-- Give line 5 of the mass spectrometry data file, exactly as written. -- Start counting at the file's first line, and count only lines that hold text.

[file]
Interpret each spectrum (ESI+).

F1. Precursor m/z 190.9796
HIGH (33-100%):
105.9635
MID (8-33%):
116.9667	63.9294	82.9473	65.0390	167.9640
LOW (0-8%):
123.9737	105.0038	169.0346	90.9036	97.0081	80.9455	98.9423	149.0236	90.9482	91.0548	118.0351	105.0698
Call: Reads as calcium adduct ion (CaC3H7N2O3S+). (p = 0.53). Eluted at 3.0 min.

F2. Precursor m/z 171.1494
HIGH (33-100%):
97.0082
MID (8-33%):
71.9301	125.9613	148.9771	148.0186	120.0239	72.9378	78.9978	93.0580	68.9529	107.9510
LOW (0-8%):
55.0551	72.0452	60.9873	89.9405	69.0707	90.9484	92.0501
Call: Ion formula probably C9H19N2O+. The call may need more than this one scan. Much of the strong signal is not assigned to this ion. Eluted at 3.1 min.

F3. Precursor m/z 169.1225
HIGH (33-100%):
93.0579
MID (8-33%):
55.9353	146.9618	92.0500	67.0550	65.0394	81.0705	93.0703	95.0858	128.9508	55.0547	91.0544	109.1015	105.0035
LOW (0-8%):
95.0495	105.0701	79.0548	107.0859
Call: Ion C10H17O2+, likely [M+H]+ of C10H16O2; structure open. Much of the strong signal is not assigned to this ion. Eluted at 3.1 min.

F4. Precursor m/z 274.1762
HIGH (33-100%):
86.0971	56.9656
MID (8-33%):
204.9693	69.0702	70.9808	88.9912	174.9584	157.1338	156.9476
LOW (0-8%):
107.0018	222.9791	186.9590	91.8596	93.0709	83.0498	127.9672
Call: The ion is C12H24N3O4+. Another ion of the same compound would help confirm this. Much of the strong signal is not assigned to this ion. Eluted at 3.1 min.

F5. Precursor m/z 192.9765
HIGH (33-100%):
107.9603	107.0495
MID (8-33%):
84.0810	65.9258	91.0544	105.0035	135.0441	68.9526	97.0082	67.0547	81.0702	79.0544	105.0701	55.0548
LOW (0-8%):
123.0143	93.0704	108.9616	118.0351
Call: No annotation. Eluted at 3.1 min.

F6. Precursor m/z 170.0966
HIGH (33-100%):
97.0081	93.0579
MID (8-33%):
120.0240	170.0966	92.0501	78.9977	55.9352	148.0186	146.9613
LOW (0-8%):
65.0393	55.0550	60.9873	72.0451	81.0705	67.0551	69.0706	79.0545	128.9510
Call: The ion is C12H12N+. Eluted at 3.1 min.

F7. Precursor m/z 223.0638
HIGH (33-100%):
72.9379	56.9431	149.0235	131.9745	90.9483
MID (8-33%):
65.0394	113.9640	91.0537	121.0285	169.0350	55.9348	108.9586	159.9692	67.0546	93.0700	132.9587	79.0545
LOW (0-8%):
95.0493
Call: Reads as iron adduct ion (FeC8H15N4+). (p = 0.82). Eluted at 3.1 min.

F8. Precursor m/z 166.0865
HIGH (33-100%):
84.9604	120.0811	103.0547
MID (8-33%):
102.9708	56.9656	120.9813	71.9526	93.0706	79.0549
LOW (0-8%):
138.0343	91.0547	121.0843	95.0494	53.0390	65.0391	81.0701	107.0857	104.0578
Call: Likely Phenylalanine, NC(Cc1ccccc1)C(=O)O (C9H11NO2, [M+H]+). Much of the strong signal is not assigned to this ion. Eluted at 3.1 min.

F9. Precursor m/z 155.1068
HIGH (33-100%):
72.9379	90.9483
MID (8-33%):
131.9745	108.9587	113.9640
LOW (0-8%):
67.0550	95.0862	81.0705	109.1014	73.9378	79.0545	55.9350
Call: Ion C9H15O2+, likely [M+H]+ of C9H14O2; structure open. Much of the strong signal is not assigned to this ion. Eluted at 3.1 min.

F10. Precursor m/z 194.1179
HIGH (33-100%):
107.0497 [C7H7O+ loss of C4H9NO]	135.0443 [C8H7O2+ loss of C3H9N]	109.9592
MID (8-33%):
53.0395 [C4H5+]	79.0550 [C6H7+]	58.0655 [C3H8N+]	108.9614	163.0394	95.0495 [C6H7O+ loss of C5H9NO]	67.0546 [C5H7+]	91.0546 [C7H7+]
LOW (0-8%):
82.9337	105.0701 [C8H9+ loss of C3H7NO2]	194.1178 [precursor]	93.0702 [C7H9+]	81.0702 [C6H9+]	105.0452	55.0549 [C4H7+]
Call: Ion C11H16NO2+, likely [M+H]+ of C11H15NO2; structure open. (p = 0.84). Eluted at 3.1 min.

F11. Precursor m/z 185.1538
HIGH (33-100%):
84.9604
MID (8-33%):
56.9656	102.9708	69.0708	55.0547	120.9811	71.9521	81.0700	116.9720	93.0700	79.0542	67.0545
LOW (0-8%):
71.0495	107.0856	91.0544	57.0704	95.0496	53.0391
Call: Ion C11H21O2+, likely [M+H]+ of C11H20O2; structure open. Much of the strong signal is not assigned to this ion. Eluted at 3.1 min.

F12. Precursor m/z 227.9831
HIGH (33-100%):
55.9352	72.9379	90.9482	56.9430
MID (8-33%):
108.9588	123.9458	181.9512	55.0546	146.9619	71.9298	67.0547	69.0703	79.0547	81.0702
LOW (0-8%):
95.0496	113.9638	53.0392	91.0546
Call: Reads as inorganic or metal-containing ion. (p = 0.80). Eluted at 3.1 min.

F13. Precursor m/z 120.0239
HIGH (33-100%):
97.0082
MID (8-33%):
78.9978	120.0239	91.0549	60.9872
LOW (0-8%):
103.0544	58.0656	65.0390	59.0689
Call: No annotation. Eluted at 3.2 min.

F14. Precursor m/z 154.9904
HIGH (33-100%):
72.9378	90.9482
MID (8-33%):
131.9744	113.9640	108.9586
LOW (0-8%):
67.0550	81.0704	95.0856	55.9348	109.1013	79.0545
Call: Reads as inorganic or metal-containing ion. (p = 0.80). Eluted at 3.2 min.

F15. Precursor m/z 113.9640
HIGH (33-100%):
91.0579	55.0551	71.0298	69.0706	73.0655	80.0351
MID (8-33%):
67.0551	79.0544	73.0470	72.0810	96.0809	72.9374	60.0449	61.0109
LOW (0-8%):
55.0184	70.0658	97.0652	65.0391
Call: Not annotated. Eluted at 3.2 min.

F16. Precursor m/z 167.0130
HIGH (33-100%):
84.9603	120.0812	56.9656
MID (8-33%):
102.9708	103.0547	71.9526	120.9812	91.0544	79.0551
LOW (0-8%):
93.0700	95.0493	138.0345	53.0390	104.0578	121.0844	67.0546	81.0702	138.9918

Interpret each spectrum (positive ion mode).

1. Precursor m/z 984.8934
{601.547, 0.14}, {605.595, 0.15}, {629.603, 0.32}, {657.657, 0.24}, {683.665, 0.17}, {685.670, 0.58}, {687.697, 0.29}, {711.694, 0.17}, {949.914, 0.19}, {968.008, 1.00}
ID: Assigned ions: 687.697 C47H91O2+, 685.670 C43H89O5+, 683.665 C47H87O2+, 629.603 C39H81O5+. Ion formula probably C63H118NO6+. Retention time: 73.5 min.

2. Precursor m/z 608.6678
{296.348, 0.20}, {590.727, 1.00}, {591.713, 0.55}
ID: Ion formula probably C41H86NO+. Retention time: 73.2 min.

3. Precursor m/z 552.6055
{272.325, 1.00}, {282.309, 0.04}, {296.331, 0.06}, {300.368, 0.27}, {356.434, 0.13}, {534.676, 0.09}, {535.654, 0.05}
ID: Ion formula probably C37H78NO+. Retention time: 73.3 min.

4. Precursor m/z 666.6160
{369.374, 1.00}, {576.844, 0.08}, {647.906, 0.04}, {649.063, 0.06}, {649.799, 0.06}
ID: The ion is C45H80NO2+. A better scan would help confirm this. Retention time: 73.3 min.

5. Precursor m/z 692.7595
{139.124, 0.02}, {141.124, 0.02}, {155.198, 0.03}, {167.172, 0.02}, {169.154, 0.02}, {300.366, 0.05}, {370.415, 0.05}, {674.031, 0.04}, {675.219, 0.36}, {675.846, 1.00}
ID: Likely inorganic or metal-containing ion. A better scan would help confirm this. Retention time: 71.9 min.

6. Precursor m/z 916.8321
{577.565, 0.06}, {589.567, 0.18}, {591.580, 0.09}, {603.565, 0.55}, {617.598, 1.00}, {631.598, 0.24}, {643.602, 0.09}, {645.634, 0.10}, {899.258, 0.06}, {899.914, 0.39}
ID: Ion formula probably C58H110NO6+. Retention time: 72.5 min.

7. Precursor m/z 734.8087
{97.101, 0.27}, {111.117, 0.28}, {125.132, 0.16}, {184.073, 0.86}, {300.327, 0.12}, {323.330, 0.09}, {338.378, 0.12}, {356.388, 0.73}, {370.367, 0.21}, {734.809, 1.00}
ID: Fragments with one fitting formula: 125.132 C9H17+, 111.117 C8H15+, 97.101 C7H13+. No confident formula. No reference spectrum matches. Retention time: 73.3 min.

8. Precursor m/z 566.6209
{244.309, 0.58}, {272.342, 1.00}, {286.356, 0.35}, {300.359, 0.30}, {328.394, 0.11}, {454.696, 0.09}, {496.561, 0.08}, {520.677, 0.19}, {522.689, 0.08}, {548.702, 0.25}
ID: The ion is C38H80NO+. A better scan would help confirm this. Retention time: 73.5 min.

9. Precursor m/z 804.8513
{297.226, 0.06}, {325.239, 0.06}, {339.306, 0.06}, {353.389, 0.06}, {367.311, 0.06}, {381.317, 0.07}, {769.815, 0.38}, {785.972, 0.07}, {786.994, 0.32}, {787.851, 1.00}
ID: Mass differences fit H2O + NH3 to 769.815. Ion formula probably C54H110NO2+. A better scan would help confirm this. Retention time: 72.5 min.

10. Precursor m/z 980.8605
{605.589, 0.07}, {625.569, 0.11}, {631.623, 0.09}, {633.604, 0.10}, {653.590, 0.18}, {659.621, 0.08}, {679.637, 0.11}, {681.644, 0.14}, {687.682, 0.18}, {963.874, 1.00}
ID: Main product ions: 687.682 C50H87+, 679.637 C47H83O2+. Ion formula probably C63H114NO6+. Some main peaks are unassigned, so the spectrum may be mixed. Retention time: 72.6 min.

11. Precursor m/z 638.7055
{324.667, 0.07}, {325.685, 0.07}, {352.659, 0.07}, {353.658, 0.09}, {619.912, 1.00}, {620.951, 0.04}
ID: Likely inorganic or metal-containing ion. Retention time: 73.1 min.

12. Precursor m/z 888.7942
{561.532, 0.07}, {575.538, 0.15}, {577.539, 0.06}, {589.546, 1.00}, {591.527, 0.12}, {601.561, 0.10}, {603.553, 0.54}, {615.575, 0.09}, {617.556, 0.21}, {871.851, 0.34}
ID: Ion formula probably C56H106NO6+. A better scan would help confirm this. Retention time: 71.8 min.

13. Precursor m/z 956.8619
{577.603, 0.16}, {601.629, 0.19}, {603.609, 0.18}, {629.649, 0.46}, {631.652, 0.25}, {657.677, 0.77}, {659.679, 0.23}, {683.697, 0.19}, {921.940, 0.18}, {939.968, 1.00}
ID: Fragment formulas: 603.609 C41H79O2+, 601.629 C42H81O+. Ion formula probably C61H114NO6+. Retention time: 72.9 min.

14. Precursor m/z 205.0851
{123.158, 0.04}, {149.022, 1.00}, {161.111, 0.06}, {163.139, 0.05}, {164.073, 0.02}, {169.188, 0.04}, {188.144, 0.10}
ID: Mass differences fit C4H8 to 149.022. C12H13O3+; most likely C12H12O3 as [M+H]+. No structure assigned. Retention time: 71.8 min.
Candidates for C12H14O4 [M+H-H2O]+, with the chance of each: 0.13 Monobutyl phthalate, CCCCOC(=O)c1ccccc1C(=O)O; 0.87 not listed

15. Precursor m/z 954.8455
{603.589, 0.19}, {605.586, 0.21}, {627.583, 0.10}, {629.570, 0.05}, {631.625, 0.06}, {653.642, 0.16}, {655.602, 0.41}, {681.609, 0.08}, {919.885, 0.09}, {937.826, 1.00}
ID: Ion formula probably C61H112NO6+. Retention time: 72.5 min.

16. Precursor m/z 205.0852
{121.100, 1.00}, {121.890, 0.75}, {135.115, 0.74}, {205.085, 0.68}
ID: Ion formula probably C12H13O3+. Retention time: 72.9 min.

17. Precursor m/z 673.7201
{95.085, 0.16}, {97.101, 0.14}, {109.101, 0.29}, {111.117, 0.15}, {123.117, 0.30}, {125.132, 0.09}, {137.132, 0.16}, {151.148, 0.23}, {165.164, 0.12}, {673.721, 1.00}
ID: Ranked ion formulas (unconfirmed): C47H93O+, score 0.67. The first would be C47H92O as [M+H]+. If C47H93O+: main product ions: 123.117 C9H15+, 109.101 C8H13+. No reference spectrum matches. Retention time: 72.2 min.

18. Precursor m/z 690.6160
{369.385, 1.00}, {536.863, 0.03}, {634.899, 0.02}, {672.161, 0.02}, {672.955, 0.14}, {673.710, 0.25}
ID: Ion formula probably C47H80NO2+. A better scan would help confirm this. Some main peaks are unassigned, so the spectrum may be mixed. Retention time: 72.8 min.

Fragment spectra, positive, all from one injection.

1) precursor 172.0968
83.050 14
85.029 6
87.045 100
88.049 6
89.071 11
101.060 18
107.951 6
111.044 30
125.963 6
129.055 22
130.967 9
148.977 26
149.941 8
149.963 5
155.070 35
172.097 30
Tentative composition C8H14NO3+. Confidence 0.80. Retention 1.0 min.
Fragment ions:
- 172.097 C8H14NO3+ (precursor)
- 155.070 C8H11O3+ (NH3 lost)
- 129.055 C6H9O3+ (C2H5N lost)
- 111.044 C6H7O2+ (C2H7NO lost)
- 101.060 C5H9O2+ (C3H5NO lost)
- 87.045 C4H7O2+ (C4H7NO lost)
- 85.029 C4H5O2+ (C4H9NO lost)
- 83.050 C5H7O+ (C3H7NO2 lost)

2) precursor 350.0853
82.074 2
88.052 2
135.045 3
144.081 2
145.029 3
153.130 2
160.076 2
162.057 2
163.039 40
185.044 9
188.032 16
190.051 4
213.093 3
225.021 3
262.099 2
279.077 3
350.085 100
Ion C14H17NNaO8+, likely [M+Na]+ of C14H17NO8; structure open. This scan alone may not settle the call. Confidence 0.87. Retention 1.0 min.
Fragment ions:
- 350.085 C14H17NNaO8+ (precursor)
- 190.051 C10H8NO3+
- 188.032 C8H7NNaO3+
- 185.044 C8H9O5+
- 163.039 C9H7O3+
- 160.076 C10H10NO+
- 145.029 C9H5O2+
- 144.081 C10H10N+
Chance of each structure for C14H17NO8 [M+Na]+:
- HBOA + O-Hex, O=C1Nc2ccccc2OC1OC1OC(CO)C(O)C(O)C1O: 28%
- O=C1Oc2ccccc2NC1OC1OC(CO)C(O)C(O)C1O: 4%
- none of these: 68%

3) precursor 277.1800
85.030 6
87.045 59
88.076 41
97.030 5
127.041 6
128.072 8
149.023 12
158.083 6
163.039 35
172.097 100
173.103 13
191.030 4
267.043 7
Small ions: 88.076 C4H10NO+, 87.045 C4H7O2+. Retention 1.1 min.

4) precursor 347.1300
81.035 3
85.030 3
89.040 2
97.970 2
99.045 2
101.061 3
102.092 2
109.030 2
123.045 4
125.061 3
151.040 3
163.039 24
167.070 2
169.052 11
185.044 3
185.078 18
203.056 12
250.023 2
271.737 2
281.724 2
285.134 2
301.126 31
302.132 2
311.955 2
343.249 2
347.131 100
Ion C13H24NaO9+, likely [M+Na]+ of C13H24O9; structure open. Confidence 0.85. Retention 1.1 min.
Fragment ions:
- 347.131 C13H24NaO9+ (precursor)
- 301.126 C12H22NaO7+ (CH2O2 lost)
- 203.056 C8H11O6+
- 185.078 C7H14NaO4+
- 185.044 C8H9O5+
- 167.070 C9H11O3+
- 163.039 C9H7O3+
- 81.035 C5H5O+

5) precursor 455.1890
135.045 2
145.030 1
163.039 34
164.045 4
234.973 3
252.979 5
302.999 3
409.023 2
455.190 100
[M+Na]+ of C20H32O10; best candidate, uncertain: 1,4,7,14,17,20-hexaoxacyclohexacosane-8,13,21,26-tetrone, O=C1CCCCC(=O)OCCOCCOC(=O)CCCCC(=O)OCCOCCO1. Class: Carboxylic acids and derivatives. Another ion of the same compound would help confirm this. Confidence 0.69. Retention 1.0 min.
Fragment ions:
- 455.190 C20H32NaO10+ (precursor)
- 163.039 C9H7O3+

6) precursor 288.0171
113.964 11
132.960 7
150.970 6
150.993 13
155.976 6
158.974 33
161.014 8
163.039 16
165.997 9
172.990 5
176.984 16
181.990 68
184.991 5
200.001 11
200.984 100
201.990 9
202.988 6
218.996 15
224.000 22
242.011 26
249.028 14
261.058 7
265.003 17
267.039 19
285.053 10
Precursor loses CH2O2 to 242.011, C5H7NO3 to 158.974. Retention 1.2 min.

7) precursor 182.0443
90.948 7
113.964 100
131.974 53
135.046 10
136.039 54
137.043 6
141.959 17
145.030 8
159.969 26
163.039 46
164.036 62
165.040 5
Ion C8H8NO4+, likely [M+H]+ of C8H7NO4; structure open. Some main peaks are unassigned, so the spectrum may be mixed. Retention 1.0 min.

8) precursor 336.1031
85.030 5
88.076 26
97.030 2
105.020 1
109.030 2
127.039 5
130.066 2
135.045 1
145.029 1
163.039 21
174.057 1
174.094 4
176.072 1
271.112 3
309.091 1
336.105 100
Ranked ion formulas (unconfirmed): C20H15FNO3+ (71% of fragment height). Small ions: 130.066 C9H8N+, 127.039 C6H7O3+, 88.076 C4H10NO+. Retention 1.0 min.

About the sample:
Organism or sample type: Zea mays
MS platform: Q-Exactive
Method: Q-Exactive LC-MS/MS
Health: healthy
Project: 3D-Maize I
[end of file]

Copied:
MID (8-33%):